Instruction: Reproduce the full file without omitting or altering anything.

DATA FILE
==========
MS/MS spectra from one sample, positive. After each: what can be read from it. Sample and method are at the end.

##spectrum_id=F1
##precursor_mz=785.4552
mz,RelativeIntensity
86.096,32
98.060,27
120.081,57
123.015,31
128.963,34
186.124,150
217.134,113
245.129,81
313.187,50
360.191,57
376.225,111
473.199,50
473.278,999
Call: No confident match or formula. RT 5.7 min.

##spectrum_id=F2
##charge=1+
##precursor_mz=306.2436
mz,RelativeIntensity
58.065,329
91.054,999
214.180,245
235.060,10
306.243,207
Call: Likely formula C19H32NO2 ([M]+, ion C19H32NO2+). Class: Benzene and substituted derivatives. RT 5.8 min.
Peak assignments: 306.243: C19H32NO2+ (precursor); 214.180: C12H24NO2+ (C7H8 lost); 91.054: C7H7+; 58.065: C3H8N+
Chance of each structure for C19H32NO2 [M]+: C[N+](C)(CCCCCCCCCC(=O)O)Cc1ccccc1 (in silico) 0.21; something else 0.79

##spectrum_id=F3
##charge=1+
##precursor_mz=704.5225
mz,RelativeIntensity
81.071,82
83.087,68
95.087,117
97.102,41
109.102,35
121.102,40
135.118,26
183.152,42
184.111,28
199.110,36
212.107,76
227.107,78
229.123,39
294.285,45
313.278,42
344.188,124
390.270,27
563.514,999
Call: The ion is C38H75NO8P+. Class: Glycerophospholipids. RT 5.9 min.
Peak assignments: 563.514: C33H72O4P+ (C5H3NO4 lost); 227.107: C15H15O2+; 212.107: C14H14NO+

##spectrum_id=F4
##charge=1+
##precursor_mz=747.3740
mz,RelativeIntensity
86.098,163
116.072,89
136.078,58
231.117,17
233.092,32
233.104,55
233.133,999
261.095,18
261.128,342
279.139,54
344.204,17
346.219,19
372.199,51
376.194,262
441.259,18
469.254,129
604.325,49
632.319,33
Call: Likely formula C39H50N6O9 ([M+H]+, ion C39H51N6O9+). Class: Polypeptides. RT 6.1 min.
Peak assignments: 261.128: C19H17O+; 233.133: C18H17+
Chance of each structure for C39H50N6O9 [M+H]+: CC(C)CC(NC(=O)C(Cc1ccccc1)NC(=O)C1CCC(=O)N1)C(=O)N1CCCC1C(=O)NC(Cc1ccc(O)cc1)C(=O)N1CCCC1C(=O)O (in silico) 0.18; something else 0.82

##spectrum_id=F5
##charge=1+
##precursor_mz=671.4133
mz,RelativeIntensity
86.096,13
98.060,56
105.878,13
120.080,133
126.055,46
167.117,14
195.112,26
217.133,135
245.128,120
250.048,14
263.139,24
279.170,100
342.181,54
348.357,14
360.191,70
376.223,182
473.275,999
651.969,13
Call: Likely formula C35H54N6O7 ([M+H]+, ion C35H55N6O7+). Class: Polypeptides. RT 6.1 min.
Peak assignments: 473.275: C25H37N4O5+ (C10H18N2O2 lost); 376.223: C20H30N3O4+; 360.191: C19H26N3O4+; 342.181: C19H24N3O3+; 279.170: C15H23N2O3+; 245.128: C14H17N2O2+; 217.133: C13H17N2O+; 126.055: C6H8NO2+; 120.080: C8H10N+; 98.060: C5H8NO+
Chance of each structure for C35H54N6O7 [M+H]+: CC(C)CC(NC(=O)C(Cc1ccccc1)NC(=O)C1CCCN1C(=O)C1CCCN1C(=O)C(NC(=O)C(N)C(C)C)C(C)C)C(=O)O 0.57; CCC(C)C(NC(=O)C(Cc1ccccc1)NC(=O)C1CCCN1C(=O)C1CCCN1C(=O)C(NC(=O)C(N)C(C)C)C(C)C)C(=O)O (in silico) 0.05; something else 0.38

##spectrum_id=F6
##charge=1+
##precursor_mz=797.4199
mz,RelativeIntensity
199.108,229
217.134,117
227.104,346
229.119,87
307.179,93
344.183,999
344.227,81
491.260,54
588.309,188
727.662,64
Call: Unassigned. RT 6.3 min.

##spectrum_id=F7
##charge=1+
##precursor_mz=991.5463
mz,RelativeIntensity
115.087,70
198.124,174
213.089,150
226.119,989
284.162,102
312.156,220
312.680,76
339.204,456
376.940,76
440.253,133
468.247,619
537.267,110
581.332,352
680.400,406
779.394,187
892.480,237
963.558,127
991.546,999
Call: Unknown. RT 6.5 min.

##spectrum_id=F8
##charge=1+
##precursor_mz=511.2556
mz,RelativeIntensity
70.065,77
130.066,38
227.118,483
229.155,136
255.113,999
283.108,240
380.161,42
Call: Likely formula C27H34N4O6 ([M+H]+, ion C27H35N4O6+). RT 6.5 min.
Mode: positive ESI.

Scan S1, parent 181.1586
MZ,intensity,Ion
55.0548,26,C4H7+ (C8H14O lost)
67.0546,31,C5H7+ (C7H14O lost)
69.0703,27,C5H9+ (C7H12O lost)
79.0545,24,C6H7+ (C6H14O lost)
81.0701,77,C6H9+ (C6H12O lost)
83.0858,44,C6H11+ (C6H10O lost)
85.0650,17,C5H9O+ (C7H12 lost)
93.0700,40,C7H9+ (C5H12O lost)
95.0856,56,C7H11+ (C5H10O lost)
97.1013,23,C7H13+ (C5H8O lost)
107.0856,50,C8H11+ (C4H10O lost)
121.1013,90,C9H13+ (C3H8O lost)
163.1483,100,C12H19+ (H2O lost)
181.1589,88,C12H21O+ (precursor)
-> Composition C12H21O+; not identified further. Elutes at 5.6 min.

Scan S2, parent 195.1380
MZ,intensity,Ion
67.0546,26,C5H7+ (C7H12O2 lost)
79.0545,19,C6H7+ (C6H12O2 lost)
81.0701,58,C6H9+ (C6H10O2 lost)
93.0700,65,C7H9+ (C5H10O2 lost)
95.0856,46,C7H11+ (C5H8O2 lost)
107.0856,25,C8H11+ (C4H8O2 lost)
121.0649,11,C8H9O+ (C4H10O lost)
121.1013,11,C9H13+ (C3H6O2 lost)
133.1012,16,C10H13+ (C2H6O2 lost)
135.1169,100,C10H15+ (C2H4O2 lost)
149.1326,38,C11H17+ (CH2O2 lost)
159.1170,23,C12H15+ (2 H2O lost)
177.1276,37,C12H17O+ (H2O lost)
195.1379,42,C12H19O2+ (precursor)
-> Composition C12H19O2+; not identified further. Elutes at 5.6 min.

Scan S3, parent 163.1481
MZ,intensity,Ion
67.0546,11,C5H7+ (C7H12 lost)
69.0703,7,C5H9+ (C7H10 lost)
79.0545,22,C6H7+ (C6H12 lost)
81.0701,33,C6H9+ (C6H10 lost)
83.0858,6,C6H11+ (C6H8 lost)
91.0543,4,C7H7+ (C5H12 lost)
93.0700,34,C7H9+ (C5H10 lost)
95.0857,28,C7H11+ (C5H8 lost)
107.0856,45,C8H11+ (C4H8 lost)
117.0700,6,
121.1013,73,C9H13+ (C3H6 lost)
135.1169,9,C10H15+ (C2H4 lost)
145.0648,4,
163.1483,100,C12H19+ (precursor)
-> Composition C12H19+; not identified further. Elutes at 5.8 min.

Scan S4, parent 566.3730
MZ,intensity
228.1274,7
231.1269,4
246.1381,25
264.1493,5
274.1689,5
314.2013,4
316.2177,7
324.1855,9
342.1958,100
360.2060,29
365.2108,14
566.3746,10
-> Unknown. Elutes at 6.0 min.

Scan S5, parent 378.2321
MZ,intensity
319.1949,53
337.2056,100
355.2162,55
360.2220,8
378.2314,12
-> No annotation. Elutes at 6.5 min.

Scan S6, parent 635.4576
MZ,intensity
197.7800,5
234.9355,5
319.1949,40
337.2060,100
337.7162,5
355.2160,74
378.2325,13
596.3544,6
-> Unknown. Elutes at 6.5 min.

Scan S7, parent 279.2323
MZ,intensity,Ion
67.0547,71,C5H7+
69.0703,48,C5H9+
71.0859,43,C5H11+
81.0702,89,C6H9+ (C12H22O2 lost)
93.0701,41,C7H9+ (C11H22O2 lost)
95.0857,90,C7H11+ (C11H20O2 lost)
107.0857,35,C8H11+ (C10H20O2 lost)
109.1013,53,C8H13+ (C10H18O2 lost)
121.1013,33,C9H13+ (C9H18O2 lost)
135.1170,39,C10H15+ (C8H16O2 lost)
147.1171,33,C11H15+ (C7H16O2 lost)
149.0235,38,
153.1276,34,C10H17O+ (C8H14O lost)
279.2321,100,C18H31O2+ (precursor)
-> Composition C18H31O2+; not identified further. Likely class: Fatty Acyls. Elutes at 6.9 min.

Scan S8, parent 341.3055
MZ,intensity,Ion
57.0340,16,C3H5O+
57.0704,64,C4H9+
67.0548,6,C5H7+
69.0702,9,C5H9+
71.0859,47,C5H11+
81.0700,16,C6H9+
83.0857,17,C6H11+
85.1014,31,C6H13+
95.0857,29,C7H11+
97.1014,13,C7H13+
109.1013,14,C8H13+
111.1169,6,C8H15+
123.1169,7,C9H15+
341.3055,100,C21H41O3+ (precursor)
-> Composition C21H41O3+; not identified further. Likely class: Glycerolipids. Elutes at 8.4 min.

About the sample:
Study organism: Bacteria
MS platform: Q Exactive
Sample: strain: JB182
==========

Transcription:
MS/MS spectra from one sample, positive. After each: what can be read from it. Sample and method are at the end.

##spectrum_id=F1
##precursor_mz=785.4552
mz,RelativeIntensity
86.096,32
98.060,27
120.081,57
123.015,31
128.963,34
186.124,150
217.134,113
245.129,81
313.187,50
360.191,57
376.225,111
473.199,50
473.278,999
Call: No confident match or formula. RT 5.7 min.

##spectrum_id=F2
##charge=1+
##precursor_mz=306.2436
mz,RelativeIntensity
58.065,329
91.054,999
214.180,245
235.060,10
306.243,207
Call: Likely formula C19H32NO2 ([M]+, ion C19H32NO2+). Class: Benzene and substituted derivatives. RT 5.8 min.
Peak assignments: 306.243: C19H32NO2+ (precursor); 214.180: C12H24NO2+ (C7H8 lost); 91.054: C7H7+; 58.065: C3H8N+
Chance of each structure for C19H32NO2 [M]+: C[N+](C)(CCCCCCCCCC(=O)O)Cc1ccccc1 (in silico) 0.21; something else 0.79

##spectrum_id=F3
##charge=1+
##precursor_mz=704.5225
mz,RelativeIntensity
81.071,82
83.087,68
95.087,117
97.102,41
109.102,35
121.102,40
135.118,26
183.152,42
184.111,28
199.110,36
212.107,76
227.107,78
229.123,39
294.285,45
313.278,42
344.188,124
390.270,27
563.514,999
Call: The ion is C38H75NO8P+. Class: Glycerophospholipids. RT 5.9 min.
Peak assignments: 563.514: C33H72O4P+ (C5H3NO4 lost); 227.107: C15H15O2+; 212.107: C14H14NO+

##spectrum_id=F4
##charge=1+
##precursor_mz=747.3740
mz,RelativeIntensity
86.098,163
116.072,89
136.078,58
231.117,17
233.092,32
233.104,55
233.133,999
261.095,18
261.128,342
279.139,54
344.204,17
346.219,19
372.199,51
376.194,262
441.259,18
469.254,129
604.325,49
632.319,33
Call: Likely formula C39H50N6O9 ([M+H]+, ion C39H51N6O9+). Class: Polypeptides. RT 6.1 min.
Peak assignments: 261.128: C19H17O+; 233.133: C18H17+
Chance of each structure for C39H50N6O9 [M+H]+: CC(C)CC(NC(=O)C(Cc1ccccc1)NC(=O)C1CCC(=O)N1)C(=O)N1CCCC1C(=O)NC(Cc1ccc(O)cc1)C(=O)N1CCCC1C(=O)O (in silico) 0.18; something else 0.82

##spectrum_id=F5
##charge=1+
##precursor_mz=671.4133
mz,RelativeIntensity
86.096,13
98.060,56
105.878,13
120.080,133
126.055,46
167.117,14
195.112,26
217.133,135
245.128,120
250.048,14
263.139,24
279.170,100
342.181,54
348.357,14
360.191,70
376.223,182
473.275,999
651.969,13
Call: Likely formula C35H54N6O7 ([M+H]+, ion C35H55N6O7+). Class: Polypeptides. RT 6.1 min.
Peak assignments: 473.275: C25H37N4O5+ (C10H18N2O2 lost); 376.223: C20H30N3O4+; 360.191: C19H26N3O4+; 342.181: C19H24N3O3+; 279.170: C15H23N2O3+; 245.128: C14H17N2O2+; 217.133: C13H17N2O+; 126.055: C6H8NO2+; 120.080: C8H10N+; 98.060: C5H8NO+
Chance of each structure for C35H54N6O7 [M+H]+: CC(C)CC(NC(=O)C(Cc1ccccc1)NC(=O)C1CCCN1C(=O)C1CCCN1C(=O)C(NC(=O)C(N)C(C)C)C(C)C)C(=O)O 0.57; CCC(C)C(NC(=O)C(Cc1ccccc1)NC(=O)C1CCCN1C(=O)C1CCCN1C(=O)C(NC(=O)C(N)C(C)C)C(C)C)C(=O)O (in silico) 0.05; something else 0.38

##spectrum_id=F6
##charge=1+
##precursor_mz=797.4199
mz,RelativeIntensity
199.108,229
217.134,117
227.104,346
229.119,87
307.179,93
344.183,999
344.227,81
491.260,54
588.309,188
727.662,64
Call: Unassigned. RT 6.3 min.

##spectrum_id=F7
##charge=1+
##precursor_mz=991.5463
mz,RelativeIntensity
115.087,70
198.124,174
213.089,150
226.119,989
284.162,102
312.156,220
312.680,76
339.204,456
376.940,76
440.253,133
468.247,619
537.267,110
581.332,352
680.400,406
779.394,187
892.480,237
963.558,127
991.546,999
Call: Unknown. RT 6.5 min.

##spectrum_id=F8
##charge=1+
##precursor_mz=511.2556
mz,RelativeIntensity
70.065,77
130.066,38
227.118,483
229.155,136
255.113,999
283.108,240
380.161,42
Call: Likely formula C27H34N4O6 ([M+H]+, ion C27H35N4O6+). RT 6.5 min.
Mode: positive ESI.

Scan S1, parent 181.1586
MZ,intensity,Ion
55.0548,26,C4H7+ (C8H14O lost)
67.0546,31,C5H7+ (C7H14O lost)
69.0703,27,C5H9+ (C7H12O lost)
79.0545,24,C6H7+ (C6H14O lost)
81.0701,77,C6H9+ (C6H12O lost)
83.0858,44,C6H11+ (C6H10O lost)
85.0650,17,C5H9O+ (C7H12 lost)
93.0700,40,C7H9+ (C5H12O lost)
95.0856,56,C7H11+ (C5H10O lost)
97.1013,23,C7H13+ (C5H8O lost)
107.0856,50,C8H11+ (C4H10O lost)
121.1013,90,C9H13+ (C3H8O lost)
163.1483,100,C12H19+ (H2O lost)
181.1589,88,C12H21O+ (precursor)
-> Composition C12H21O+; not identified further. Elutes at 5.6 min.

Scan S2, parent 195.1380
MZ,intensity,Ion
67.0546,26,C5H7+ (C7H12O2 lost)
79.0545,19,C6H7+ (C6H12O2 lost)
81.0701,58,C6H9+ (C6H10O2 lost)
93.0700,65,C7H9+ (C5H10O2 lost)
95.0856,46,C7H11+ (C5H8O2 lost)
107.0856,25,C8H11+ (C4H8O2 lost)
121.0649,11,C8H9O+ (C4H10O lost)
121.1013,11,C9H13+ (C3H6O2 lost)
133.1012,16,C10H13+ (C2H6O2 lost)
135.1169,100,C10H15+ (C2H4O2 lost)
149.1326,38,C11H17+ (CH2O2 lost)
159.1170,23,C12H15+ (2 H2O lost)
177.1276,37,C12H17O+ (H2O lost)
195.1379,42,C12H19O2+ (precursor)
-> Composition C12H19O2+; not identified further. Elutes at 5.6 min.

Scan S3, parent 163.1481
MZ,intensity,Ion
67.0546,11,C5H7+ (C7H12 lost)
69.0703,7,C5H9+ (C7H10 lost)
79.0545,22,C6H7+ (C6H12 lost)
81.0701,33,C6H9+ (C6H10 lost)
83.0858,6,C6H11+ (C6H8 lost)
91.0543,4,C7H7+ (C5H12 lost)
93.0700,34,C7H9+ (C5H10 lost)
95.0857,28,C7H11+ (C5H8 lost)
107.0856,45,C8H11+ (C4H8 lost)
117.0700,6,
121.1013,73,C9H13+ (C3H6 lost)
135.1169,9,C10H15+ (C2H4 lost)
145.0648,4,
163.1483,100,C12H19+ (precursor)
-> Composition C12H19+; not identified further. Elutes at 5.8 min.

Scan S4, parent 566.3730
MZ,intensity
228.1274,7
231.1269,4
246.1381,25
264.1493,5
274.1689,5
314.2013,4
316.2177,7
324.1855,9
342.1958,100
360.2060,29
365.2108,14
566.3746,10
-> Unknown. Elutes at 6.0 min.

Scan S5, parent 378.2321
MZ,intensity
319.1949,53
337.2056,100
355.2162,55
360.2220,8
378.2314,12
-> No annotation. Elutes at 6.5 min.

Scan S6, parent 635.4576
MZ,intensity
197.7800,5
234.9355,5
319.1949,40
337.2060,100
337.7162,5
355.2160,74
378.2325,13
596.3544,6
-> Unknown. Elutes at 6.5 min.

Scan S7, parent 279.2323
MZ,intensity,Ion
67.0547,71,C5H7+
69.0703,48,C5H9+
71.0859,43,C5H11+
81.0702,89,C6H9+ (C12H22O2 lost)
93.0701,41,C7H9+ (C11H22O2 lost)
95.0857,90,C7H11+ (C11H20O2 lost)
107.0857,35,C8H11+ (C10H20O2 lost)
109.1013,53,C8H13+ (C10H18O2 lost)
121.1013,33,C9H13+ (C9H18O2 lost)
135.1170,39,C10H15+ (C8H16O2 lost)
147.1171,33,C11H15+ (C7H16O2 lost)
149.0235,38,
153.1276,34,C10H17O+ (C8H14O lost)
279.2321,100,C18H31O2+ (precursor)
-> Composition C18H31O2+; not identified further. Likely class: Fatty Acyls. Elutes at 6.9 min.

Scan S8, parent 341.3055
MZ,intensity,Ion
57.0340,16,C3H5O+
57.0704,64,C4H9+
67.0548,6,C5H7+
69.0702,9,C5H9+
71.0859,47,C5H11+
81.0700,16,C6H9+
83.0857,17,C6H11+
85.1014,31,C6H13+
95.0857,29,C7H11+
97.1014,13,C7H13+
109.1013,14,C8H13+
111.1169,6,C8H15+
123.1169,7,C9H15+
341.3055,100,C21H41O3+ (precursor)
-> Composition C21H41O3+; not identified further. Likely class: Glycerolipids. Elutes at 8.4 min.

About the sample:
Study organism: Bacteria
MS platform: Q Exactive
Sample: strain: JB182